A farcical budget

The BJP was the only party which mentioned environmental issues in its poll manifesto. But the budget ignores it entirely

Published: Friday 31 March 2000

Sinha keeps green taxes at bay this year's budget had provided finance minister Yashwant Sinha with an opportunity to introduce green taxes. Instead, the government has shed even the slightest pretence of greening the Indian economy or setting some sustainable limit for economic growth. Except for four lines that promised more funds for afforestation, ecotourism programmes and the improvement of coastal mangroves in his speech, Sinha had nothing in terms of hard fiscal decisions to push for sustainable growth.

In terms of green fiscal measures all that we get from the budget is a reduction in subsidy on urea. But to compensate for the lack of fiscal policies in the environment sector, the government has increased the total plan outlay from Rs 718 crore to Rs 965 crore. For prevention and control of pollution, the government has allocated Rs 300 crore - up from Rs 243 crore last year. Of this, the cleaning of the Ganga will take up Rs 210 crore.

While the cosmetic changes include increasing the outlay for traditional systems of medicines, there is no effort to mitigate the growing pollution from motorisation and industrialisation to reduce serious health risks to the public. The government has demonstrated its level of commitment to the environment by reducing excise duty on diesel engines less that 10 horsepower. This is bound to encourage the proliferation of diesel three-wheelers which spew toxic emissions and increase health risks.

A department of drinking water supply has been set up under the ministry of rural development to intensify the efforts and acclerate the pace of work. It is proposed to provide drinking water facilities in all rural areas in the next five years.

The government has taken some steps to strengthen the rural economy. Credit flow to agriculture through institutional channels of commercial banks, cooperative banks and regional rural banks is estimated at about Rs 41,800 crore this year. It is expected to increase by over 20 per cent to a level of Rs 51,500 crore in 2000-2001. In the last budget there was a wide array of initiatives to promote the flow of rural credit. In this budget it was proposed to strengthen the earlier programmes and launch further initiatives.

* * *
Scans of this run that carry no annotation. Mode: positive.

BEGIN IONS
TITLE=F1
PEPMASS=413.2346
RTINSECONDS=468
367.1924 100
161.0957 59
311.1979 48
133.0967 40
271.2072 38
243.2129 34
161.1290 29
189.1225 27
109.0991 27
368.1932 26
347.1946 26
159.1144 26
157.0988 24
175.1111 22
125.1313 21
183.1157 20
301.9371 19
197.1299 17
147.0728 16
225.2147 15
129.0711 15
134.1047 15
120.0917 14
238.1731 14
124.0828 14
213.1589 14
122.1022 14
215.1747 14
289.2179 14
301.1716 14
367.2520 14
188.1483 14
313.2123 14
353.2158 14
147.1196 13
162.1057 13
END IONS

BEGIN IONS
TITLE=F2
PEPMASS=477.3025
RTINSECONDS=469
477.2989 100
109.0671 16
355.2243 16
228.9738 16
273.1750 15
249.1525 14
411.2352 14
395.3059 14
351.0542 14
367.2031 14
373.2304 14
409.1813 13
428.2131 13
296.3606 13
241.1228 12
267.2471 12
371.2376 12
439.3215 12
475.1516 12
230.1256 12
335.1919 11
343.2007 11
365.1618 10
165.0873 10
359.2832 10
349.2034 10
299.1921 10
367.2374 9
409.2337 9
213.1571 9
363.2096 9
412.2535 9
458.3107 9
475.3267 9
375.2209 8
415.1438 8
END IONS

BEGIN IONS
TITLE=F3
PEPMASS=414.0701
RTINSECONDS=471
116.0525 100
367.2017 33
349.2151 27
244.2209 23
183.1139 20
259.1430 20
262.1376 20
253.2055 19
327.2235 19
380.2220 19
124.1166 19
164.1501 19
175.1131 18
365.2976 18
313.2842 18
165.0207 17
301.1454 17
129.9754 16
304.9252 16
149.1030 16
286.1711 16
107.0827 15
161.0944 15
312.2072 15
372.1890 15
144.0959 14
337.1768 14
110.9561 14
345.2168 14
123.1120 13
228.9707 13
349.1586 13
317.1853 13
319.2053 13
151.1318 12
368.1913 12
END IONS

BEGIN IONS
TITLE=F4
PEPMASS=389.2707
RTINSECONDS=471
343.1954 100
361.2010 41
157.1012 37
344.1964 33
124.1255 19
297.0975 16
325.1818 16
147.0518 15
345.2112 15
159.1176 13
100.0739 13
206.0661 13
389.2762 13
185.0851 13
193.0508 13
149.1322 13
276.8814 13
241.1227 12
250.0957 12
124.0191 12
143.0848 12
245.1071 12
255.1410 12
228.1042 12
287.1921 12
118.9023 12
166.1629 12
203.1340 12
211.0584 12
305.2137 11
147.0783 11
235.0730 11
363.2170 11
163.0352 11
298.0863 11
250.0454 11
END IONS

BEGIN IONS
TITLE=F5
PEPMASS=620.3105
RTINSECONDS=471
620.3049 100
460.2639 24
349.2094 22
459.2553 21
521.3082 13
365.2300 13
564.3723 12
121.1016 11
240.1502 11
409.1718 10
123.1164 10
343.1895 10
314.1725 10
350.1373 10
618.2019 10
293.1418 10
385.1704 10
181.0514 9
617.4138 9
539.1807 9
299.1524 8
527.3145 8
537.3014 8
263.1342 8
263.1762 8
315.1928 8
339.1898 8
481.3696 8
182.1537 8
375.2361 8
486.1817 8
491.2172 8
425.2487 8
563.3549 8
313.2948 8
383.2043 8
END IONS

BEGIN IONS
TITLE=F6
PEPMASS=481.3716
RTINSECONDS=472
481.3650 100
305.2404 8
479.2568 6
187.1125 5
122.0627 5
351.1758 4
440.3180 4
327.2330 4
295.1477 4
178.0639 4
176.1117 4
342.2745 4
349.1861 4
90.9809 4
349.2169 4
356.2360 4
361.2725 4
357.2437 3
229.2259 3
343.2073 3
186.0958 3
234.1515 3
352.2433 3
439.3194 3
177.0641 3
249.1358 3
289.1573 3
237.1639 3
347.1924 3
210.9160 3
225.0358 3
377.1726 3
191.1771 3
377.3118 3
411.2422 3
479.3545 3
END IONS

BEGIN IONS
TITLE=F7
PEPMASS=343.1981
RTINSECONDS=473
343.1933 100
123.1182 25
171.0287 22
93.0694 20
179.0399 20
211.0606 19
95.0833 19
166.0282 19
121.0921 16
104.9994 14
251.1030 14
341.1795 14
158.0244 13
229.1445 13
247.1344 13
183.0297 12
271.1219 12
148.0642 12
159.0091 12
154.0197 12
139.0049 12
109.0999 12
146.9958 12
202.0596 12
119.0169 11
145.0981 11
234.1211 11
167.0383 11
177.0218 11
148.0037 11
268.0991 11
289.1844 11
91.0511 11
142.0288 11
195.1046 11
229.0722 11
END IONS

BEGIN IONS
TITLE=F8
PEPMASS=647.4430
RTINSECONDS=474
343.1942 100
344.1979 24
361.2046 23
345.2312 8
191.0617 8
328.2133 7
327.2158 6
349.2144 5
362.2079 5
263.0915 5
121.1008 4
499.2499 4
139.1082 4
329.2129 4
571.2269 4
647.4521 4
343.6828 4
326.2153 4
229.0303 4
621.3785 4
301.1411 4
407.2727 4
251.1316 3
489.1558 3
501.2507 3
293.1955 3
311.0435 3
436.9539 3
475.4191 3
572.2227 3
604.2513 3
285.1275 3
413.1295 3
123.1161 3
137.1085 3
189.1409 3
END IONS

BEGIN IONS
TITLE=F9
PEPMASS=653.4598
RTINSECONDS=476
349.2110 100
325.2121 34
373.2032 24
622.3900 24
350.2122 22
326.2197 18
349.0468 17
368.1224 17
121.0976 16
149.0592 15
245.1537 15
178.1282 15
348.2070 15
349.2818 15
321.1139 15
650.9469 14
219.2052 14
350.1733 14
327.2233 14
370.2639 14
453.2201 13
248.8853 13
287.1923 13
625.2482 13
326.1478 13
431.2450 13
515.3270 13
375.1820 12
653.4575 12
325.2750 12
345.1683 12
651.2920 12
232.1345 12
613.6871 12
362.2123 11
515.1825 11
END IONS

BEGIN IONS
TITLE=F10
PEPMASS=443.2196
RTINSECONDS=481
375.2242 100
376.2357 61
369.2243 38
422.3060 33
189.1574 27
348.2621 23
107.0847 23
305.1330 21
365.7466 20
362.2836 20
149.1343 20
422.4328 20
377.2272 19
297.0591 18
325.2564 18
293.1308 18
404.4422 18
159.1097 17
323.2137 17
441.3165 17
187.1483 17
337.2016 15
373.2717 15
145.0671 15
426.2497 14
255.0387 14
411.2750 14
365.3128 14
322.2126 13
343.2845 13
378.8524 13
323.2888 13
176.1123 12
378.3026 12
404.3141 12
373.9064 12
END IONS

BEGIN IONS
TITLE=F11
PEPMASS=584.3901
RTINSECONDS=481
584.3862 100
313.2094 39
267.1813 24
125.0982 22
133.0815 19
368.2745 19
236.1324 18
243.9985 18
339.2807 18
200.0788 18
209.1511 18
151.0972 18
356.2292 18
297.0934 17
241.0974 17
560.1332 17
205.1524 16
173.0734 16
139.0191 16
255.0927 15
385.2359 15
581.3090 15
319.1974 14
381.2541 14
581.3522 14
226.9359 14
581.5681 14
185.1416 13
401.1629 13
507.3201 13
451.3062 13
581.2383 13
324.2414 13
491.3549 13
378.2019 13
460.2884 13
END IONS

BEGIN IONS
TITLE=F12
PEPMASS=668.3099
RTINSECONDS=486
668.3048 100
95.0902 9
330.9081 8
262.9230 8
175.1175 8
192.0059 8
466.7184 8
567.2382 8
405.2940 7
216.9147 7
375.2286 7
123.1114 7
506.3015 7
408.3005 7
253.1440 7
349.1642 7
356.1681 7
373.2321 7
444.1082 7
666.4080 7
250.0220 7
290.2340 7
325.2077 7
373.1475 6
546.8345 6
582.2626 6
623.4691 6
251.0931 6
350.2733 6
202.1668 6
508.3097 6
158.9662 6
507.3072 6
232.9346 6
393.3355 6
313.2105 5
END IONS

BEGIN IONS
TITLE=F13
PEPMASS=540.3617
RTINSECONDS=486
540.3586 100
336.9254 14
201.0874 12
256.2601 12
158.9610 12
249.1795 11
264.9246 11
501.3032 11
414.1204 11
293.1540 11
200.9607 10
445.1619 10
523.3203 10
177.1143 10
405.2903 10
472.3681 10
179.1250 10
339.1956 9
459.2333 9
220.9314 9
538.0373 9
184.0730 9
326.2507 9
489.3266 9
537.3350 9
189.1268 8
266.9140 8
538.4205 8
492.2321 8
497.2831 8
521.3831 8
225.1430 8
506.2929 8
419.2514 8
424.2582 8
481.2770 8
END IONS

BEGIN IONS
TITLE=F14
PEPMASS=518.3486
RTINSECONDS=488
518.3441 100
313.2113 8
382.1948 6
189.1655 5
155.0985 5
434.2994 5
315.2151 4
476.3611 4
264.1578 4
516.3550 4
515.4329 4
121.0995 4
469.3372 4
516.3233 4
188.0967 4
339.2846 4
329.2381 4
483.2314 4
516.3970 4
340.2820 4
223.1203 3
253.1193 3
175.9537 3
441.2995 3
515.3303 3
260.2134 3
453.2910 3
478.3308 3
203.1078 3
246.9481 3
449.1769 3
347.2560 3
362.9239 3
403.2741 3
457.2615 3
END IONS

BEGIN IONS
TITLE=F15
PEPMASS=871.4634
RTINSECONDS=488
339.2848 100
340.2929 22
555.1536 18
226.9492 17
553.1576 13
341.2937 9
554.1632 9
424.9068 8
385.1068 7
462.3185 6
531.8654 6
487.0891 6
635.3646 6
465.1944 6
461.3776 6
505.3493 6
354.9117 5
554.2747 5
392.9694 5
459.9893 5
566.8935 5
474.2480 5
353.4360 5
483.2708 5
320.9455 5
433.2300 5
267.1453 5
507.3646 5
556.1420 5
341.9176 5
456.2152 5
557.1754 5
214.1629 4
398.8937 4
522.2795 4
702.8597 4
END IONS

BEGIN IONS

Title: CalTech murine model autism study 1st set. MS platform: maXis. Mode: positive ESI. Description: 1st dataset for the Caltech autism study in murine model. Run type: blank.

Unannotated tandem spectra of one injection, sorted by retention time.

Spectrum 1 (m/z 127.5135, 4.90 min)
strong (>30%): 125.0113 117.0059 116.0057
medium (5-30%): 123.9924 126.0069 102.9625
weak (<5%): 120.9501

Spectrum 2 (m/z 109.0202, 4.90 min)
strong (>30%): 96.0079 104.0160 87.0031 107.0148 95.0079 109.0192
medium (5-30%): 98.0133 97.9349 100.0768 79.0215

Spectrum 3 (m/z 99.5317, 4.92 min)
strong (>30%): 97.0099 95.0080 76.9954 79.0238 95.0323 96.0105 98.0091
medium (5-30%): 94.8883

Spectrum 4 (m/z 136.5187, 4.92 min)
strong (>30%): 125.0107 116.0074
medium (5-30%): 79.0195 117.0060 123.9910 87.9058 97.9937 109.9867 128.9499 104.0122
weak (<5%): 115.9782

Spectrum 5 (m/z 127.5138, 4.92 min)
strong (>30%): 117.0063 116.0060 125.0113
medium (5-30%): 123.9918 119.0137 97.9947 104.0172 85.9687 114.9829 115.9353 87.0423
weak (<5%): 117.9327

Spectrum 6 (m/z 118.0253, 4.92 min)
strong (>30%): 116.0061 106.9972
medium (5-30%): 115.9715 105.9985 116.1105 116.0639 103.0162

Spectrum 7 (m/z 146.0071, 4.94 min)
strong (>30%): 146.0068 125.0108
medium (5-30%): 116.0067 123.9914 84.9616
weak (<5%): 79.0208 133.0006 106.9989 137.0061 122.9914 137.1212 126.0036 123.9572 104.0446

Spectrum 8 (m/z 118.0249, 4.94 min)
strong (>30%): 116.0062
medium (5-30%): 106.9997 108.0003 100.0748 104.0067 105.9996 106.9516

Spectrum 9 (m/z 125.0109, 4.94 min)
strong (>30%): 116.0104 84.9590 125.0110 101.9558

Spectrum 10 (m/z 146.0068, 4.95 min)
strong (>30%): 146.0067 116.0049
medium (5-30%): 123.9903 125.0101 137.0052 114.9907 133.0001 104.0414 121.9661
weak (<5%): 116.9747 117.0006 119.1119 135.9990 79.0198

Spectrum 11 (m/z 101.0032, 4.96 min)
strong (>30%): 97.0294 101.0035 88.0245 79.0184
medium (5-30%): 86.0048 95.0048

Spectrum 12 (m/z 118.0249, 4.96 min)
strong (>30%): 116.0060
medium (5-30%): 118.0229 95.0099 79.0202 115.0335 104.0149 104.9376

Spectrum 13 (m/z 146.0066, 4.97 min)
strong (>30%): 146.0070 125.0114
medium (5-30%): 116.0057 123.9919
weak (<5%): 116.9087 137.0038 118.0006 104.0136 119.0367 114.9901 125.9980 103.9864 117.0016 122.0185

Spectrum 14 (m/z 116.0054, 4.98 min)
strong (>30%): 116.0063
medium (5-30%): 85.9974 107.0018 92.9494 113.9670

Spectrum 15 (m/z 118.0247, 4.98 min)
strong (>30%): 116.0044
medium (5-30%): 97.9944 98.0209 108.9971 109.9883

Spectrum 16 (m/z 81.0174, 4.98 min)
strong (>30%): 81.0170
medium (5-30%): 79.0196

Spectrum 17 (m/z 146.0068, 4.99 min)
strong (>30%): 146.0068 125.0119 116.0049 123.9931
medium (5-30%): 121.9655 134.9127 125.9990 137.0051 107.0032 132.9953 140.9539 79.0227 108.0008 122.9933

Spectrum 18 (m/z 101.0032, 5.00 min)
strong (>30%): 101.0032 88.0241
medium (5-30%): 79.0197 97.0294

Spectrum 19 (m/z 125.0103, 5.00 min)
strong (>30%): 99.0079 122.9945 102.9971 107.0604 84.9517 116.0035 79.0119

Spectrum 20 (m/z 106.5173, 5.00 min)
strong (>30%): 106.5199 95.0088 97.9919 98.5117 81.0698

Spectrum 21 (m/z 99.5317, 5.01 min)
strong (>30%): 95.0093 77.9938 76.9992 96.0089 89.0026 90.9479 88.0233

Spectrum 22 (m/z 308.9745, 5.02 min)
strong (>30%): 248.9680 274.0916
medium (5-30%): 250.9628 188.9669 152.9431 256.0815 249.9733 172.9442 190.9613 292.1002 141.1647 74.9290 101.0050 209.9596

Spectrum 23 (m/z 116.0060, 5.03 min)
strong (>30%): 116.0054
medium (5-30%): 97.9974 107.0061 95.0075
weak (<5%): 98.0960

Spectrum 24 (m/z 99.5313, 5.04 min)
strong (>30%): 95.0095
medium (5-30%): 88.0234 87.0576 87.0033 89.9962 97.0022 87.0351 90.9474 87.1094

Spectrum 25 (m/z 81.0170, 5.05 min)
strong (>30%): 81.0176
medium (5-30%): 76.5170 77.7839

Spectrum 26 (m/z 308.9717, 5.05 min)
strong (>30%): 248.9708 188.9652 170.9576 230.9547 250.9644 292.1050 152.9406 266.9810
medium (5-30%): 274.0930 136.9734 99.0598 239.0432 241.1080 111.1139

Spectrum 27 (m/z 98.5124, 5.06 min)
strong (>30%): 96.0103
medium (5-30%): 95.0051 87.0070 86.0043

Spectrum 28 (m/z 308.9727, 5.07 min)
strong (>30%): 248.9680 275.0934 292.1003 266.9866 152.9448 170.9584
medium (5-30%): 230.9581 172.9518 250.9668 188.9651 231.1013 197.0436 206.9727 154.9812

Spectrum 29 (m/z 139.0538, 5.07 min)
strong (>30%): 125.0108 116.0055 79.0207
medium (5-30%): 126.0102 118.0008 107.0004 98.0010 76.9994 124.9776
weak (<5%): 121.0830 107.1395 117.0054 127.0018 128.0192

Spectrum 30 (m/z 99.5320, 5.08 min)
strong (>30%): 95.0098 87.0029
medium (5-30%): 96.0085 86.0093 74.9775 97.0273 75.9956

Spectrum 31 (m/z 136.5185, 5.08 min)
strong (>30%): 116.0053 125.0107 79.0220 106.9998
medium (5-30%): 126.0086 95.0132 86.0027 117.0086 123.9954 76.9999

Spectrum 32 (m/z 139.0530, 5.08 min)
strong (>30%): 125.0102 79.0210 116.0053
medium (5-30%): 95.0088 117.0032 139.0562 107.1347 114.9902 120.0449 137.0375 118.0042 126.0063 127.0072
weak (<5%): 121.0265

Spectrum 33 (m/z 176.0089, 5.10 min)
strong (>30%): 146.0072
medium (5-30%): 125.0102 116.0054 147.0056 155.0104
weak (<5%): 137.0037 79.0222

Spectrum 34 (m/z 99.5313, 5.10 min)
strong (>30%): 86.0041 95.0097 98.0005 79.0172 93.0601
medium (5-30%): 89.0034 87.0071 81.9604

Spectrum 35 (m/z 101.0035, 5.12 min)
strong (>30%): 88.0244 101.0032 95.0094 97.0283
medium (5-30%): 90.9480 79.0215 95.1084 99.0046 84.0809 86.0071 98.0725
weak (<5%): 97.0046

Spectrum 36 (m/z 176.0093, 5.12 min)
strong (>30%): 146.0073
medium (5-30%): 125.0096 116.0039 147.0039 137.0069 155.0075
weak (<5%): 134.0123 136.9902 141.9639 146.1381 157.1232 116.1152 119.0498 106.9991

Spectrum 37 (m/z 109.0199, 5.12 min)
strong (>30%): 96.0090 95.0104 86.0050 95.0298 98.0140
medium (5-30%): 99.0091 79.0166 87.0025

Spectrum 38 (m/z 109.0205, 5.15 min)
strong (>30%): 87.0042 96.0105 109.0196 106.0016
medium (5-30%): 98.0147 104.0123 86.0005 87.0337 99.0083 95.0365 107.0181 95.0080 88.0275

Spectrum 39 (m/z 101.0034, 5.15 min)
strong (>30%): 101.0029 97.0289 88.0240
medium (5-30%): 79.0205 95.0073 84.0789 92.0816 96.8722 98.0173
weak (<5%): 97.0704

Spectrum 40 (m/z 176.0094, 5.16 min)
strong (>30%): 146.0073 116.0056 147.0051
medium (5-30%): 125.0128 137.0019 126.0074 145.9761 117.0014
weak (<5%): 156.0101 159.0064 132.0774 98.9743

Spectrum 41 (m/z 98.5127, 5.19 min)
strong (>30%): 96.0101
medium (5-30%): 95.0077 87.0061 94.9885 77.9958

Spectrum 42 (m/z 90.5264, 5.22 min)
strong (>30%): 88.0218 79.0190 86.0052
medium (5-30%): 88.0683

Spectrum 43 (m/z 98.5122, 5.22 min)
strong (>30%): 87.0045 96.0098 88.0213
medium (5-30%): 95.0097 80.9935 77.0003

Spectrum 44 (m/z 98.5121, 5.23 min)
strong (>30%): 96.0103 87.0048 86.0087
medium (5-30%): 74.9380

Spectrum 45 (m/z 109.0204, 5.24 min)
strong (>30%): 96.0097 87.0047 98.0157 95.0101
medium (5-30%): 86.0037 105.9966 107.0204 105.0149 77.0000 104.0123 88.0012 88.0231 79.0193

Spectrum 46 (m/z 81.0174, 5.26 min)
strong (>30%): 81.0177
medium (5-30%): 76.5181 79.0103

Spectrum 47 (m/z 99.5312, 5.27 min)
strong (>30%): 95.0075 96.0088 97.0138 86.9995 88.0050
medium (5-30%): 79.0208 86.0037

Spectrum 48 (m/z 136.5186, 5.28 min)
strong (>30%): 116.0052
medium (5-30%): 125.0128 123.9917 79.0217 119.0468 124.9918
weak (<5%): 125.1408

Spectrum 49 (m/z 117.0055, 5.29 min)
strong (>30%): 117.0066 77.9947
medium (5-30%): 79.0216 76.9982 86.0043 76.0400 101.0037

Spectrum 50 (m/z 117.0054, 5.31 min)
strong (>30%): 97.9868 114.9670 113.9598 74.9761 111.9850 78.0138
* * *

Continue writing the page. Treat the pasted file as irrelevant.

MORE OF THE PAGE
Under the existing provisions of the Income Tax Act, a five-year tax holiday and a 30 per cent deduction in the subsequent five years is allowed to a company or consortium of companies, operating and maintaining infrastructure facilities. These could include roads, highways, bridges, airports, ports, rail system or any other public facility of a similar nature. Water supply projects, irrigation projects, sanitation and sewerage systems form a part of infrastructure facilities under these provisions.

The country needs large investments in the field of urban infrastructure, including public health. In order to attract commercial enterprises to operate such facilities, the budget proposes to extend the benefit of tax holiday to other infrastructure facilities like water treatment and solid waste management.

"Governments all round the world are realising the need for fiscal mechanisms to control market forces. It is possible to increase revenue through green taxes to meet the pollution abatement costs. But in India these issues are treated with total disregard," says Anumita Roychowdhury, coordinator of the Delhi-based ngo Centre for Science and Environment's Right to Clean Air campaign.

India has attained a measure of prosperity at a terrible cost. While India's gdp has grown 2.5 times between 1975 and 1995, the industrial pollution load has risen four times and vehicular pollution eight times. But policymakers have ignored the cost of death and disease due to an environmentally unsound development path.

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